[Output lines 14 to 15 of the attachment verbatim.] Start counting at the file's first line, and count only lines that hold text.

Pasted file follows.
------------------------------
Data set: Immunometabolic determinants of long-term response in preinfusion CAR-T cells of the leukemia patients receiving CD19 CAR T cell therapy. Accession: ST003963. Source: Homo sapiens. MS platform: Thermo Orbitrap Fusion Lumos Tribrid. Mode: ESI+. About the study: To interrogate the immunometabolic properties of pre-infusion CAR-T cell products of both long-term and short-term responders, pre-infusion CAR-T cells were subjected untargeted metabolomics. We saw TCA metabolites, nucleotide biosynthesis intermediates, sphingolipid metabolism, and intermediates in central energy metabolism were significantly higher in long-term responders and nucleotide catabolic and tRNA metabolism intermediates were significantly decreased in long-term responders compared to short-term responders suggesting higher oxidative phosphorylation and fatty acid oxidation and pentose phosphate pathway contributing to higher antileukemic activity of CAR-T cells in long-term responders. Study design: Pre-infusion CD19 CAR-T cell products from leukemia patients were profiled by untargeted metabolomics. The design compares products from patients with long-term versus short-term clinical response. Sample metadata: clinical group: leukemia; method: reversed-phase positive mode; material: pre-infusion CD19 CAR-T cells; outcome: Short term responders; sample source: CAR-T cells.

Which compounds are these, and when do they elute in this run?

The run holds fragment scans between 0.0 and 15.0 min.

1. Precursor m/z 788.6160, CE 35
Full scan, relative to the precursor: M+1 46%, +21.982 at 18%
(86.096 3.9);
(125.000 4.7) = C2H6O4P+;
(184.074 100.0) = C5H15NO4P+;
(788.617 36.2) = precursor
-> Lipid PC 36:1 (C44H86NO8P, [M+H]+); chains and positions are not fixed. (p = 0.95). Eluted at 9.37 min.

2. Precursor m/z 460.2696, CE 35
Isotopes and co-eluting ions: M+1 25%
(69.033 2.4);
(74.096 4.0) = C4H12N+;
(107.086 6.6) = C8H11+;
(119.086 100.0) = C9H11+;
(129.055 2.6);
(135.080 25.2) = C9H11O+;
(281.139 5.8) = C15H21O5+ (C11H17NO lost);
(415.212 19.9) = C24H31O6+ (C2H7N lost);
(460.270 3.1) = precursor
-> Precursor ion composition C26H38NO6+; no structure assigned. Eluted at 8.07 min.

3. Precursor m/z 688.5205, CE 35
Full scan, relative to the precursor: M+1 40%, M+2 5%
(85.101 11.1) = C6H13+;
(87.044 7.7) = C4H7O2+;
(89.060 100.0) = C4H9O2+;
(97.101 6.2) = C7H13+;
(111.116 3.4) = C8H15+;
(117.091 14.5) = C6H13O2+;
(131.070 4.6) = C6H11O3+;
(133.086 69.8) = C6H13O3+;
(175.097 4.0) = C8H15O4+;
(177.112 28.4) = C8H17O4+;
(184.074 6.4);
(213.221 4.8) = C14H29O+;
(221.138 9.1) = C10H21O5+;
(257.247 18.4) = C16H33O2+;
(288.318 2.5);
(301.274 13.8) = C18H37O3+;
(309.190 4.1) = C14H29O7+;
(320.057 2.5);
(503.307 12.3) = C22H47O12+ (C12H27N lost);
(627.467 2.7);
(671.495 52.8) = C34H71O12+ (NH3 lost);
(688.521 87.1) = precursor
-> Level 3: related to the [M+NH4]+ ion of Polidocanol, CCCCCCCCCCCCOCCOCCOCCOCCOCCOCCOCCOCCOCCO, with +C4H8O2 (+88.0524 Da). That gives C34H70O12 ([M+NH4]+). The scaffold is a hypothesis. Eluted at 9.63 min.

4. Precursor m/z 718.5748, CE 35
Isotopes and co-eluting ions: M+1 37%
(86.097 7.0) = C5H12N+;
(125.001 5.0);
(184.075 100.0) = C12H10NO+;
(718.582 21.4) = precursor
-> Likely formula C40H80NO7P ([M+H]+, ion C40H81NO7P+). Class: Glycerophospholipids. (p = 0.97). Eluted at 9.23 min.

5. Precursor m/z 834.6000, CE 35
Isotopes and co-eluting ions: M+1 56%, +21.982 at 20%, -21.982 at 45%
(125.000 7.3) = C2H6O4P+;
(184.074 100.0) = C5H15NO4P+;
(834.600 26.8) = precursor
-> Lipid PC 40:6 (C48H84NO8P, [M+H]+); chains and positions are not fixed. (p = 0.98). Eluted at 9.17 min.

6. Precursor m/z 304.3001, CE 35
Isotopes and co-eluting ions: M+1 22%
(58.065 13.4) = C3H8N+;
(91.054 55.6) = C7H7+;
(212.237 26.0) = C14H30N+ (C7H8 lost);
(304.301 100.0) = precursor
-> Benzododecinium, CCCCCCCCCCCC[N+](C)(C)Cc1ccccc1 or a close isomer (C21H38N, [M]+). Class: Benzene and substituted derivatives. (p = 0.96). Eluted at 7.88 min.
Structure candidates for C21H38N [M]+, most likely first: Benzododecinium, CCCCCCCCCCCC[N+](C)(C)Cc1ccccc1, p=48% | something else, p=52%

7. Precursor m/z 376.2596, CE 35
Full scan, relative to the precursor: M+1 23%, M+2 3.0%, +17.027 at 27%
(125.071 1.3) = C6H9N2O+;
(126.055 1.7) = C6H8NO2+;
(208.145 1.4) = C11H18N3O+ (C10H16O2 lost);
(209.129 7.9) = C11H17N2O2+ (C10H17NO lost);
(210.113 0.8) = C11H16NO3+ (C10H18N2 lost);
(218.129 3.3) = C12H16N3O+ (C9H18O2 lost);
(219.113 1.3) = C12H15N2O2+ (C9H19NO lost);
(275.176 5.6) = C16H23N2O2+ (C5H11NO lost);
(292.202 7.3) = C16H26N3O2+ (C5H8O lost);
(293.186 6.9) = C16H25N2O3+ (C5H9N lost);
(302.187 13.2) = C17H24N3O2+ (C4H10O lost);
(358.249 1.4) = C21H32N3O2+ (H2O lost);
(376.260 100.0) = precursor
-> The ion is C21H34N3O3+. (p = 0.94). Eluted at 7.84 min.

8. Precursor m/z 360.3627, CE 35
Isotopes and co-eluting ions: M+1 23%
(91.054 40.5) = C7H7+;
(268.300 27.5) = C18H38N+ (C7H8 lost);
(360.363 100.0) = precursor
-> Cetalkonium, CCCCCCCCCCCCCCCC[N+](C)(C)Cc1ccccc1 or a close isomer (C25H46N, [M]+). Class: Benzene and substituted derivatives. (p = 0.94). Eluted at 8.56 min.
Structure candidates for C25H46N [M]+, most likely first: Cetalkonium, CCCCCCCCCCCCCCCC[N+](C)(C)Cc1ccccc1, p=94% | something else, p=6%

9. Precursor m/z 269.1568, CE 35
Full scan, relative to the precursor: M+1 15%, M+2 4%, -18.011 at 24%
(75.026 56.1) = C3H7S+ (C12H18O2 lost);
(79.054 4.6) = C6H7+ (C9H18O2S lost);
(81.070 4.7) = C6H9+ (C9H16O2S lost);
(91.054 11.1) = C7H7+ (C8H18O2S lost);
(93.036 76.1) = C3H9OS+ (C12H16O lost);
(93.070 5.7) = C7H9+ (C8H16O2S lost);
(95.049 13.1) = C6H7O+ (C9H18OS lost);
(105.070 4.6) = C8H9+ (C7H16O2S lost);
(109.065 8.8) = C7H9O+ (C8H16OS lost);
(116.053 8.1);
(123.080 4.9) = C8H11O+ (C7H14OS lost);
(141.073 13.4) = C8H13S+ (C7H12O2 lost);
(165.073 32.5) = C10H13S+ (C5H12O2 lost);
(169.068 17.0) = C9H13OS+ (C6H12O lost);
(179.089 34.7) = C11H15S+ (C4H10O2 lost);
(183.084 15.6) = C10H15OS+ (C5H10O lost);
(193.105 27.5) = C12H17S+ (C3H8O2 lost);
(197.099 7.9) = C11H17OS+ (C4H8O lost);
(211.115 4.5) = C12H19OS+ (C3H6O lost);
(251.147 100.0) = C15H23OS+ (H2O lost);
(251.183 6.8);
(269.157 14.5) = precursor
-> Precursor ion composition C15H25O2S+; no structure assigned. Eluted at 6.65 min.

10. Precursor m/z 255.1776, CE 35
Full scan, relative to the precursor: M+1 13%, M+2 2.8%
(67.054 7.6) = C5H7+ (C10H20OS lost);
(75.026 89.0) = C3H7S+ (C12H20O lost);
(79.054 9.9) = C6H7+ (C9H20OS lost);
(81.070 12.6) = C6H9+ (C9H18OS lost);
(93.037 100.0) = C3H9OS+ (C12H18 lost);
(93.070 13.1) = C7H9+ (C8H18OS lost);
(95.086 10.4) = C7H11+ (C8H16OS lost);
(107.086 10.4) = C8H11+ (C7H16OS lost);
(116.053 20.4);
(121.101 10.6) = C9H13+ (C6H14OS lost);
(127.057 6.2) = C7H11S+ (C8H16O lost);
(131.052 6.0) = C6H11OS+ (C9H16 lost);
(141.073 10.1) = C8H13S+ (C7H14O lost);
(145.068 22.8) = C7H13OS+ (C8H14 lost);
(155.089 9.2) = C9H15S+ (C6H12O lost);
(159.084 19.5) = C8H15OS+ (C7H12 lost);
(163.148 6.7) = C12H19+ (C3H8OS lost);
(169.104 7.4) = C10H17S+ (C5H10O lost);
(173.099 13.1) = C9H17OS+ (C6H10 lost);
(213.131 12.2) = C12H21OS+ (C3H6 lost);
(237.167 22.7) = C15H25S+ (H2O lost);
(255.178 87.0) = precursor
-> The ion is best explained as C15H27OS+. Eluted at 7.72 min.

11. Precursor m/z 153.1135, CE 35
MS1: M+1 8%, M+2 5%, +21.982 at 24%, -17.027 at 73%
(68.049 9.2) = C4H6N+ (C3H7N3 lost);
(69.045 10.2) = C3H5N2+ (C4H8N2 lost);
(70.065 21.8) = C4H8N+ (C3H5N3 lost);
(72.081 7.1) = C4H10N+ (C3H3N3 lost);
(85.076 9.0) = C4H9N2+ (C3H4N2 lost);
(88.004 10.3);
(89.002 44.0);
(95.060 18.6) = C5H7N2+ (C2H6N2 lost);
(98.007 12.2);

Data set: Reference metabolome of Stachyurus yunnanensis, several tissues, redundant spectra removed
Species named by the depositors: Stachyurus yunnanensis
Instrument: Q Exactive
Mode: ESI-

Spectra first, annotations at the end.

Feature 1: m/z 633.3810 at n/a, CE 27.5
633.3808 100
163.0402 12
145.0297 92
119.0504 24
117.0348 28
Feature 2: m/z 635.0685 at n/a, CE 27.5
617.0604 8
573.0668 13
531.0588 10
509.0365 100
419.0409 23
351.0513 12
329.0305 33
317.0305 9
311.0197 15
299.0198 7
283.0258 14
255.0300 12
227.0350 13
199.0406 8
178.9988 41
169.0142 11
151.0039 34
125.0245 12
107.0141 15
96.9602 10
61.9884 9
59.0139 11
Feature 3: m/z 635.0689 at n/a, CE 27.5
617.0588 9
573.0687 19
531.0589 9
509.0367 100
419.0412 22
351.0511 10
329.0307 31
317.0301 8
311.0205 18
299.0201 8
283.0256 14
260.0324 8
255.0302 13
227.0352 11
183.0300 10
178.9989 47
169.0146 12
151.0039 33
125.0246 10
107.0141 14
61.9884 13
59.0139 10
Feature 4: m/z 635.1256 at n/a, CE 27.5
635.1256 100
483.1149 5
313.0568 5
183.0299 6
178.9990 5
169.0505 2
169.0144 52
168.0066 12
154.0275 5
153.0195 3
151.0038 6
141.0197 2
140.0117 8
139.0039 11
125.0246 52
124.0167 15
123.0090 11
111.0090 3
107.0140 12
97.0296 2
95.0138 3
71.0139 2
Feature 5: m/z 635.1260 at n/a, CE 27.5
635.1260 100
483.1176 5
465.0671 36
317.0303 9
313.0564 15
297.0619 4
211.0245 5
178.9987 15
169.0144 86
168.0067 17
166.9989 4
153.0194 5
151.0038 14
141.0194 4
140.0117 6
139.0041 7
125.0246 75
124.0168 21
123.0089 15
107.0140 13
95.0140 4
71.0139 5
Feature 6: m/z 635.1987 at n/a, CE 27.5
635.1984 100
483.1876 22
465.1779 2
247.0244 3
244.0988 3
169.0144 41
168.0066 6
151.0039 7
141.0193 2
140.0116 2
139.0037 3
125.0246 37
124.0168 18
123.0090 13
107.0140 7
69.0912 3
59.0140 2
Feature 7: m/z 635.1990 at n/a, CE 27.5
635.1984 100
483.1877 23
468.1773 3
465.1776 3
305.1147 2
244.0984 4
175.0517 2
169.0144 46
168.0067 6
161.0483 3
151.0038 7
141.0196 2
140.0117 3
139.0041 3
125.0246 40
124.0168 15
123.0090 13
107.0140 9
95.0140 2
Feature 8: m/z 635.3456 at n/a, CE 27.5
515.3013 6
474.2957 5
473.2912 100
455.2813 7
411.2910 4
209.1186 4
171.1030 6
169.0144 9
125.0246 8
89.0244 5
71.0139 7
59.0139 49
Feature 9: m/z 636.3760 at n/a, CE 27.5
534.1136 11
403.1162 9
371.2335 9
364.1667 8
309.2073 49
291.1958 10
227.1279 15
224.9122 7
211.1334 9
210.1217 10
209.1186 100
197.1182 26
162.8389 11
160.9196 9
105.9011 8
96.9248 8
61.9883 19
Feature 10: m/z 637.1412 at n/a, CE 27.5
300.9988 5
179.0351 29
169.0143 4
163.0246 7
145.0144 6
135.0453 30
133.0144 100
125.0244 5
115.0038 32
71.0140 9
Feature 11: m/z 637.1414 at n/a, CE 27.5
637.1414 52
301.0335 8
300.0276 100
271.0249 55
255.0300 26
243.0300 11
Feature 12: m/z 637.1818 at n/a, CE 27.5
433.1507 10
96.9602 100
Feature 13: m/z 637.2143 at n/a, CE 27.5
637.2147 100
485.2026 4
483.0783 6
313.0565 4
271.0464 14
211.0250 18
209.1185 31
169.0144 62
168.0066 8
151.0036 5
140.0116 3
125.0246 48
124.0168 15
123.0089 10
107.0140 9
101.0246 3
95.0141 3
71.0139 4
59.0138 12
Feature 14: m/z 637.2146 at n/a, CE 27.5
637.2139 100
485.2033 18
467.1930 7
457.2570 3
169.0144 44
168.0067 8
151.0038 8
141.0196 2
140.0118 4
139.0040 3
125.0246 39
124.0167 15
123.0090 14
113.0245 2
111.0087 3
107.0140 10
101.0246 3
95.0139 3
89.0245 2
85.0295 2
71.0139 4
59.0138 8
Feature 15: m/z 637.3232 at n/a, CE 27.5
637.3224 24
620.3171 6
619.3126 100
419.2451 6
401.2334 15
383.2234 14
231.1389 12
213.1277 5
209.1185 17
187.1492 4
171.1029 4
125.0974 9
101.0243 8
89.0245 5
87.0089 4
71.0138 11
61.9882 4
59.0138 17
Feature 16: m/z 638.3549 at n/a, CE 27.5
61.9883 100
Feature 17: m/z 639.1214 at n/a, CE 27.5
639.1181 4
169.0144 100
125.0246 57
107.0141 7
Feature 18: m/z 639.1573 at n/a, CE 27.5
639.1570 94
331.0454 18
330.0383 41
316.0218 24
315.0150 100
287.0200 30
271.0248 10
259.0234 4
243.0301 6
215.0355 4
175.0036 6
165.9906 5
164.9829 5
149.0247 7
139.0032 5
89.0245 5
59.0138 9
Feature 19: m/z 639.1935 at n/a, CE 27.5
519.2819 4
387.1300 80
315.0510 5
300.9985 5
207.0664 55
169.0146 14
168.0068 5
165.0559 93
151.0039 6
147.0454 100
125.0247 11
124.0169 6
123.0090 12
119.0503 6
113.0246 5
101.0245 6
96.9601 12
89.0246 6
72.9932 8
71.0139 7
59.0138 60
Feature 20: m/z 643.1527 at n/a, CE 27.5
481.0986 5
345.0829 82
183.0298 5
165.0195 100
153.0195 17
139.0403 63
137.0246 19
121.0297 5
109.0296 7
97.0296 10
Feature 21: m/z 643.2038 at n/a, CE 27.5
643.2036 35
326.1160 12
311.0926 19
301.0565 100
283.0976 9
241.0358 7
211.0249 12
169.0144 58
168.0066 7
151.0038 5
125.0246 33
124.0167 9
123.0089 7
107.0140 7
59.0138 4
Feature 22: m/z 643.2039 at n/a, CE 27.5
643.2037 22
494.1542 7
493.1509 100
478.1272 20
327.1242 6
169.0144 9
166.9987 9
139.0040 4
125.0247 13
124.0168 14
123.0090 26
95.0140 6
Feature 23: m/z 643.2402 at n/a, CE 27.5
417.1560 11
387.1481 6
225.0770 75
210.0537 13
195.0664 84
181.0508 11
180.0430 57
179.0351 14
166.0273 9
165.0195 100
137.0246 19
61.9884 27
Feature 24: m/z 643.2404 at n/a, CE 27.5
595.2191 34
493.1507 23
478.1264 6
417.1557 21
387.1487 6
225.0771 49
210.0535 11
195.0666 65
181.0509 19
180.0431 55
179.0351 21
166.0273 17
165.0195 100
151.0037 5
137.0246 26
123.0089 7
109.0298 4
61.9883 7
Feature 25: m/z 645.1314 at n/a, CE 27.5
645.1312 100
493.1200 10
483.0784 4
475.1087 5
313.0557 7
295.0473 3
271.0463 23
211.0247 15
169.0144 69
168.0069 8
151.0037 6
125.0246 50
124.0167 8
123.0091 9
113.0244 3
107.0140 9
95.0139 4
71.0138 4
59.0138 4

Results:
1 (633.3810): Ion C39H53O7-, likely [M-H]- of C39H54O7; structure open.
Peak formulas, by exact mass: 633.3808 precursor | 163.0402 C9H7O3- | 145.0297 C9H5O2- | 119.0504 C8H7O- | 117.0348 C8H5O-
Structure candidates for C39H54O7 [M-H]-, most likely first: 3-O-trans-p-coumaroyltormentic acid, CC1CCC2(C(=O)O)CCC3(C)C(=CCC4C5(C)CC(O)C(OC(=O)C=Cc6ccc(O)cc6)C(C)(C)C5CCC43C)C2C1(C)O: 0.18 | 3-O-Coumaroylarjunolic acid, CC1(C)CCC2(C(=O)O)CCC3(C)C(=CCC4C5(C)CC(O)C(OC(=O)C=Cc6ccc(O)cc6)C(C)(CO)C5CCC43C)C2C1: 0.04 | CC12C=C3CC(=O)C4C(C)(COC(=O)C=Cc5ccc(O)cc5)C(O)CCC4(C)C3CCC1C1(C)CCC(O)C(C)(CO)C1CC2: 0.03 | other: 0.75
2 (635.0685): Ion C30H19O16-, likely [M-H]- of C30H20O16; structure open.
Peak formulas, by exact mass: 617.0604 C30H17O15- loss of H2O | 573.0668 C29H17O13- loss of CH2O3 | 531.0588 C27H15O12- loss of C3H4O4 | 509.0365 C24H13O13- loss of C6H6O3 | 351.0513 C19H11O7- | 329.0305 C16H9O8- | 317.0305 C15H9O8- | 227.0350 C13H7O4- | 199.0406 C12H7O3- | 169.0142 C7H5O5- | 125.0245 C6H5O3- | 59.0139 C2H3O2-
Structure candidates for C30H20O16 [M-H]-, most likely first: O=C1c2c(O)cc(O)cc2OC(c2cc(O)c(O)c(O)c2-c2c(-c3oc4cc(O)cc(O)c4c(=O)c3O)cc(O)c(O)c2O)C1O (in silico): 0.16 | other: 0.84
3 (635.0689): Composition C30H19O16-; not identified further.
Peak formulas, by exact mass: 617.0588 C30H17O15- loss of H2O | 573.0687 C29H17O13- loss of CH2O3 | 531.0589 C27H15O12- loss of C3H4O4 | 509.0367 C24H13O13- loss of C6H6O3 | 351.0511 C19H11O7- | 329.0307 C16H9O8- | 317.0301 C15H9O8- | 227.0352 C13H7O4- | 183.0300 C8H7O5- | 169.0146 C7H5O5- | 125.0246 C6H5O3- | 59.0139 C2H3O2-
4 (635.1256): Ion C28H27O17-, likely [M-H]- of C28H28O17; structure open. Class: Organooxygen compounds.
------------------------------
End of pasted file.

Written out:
(74.096 4.0) = C4H12N+;
(107.086 6.6) = C8H11+;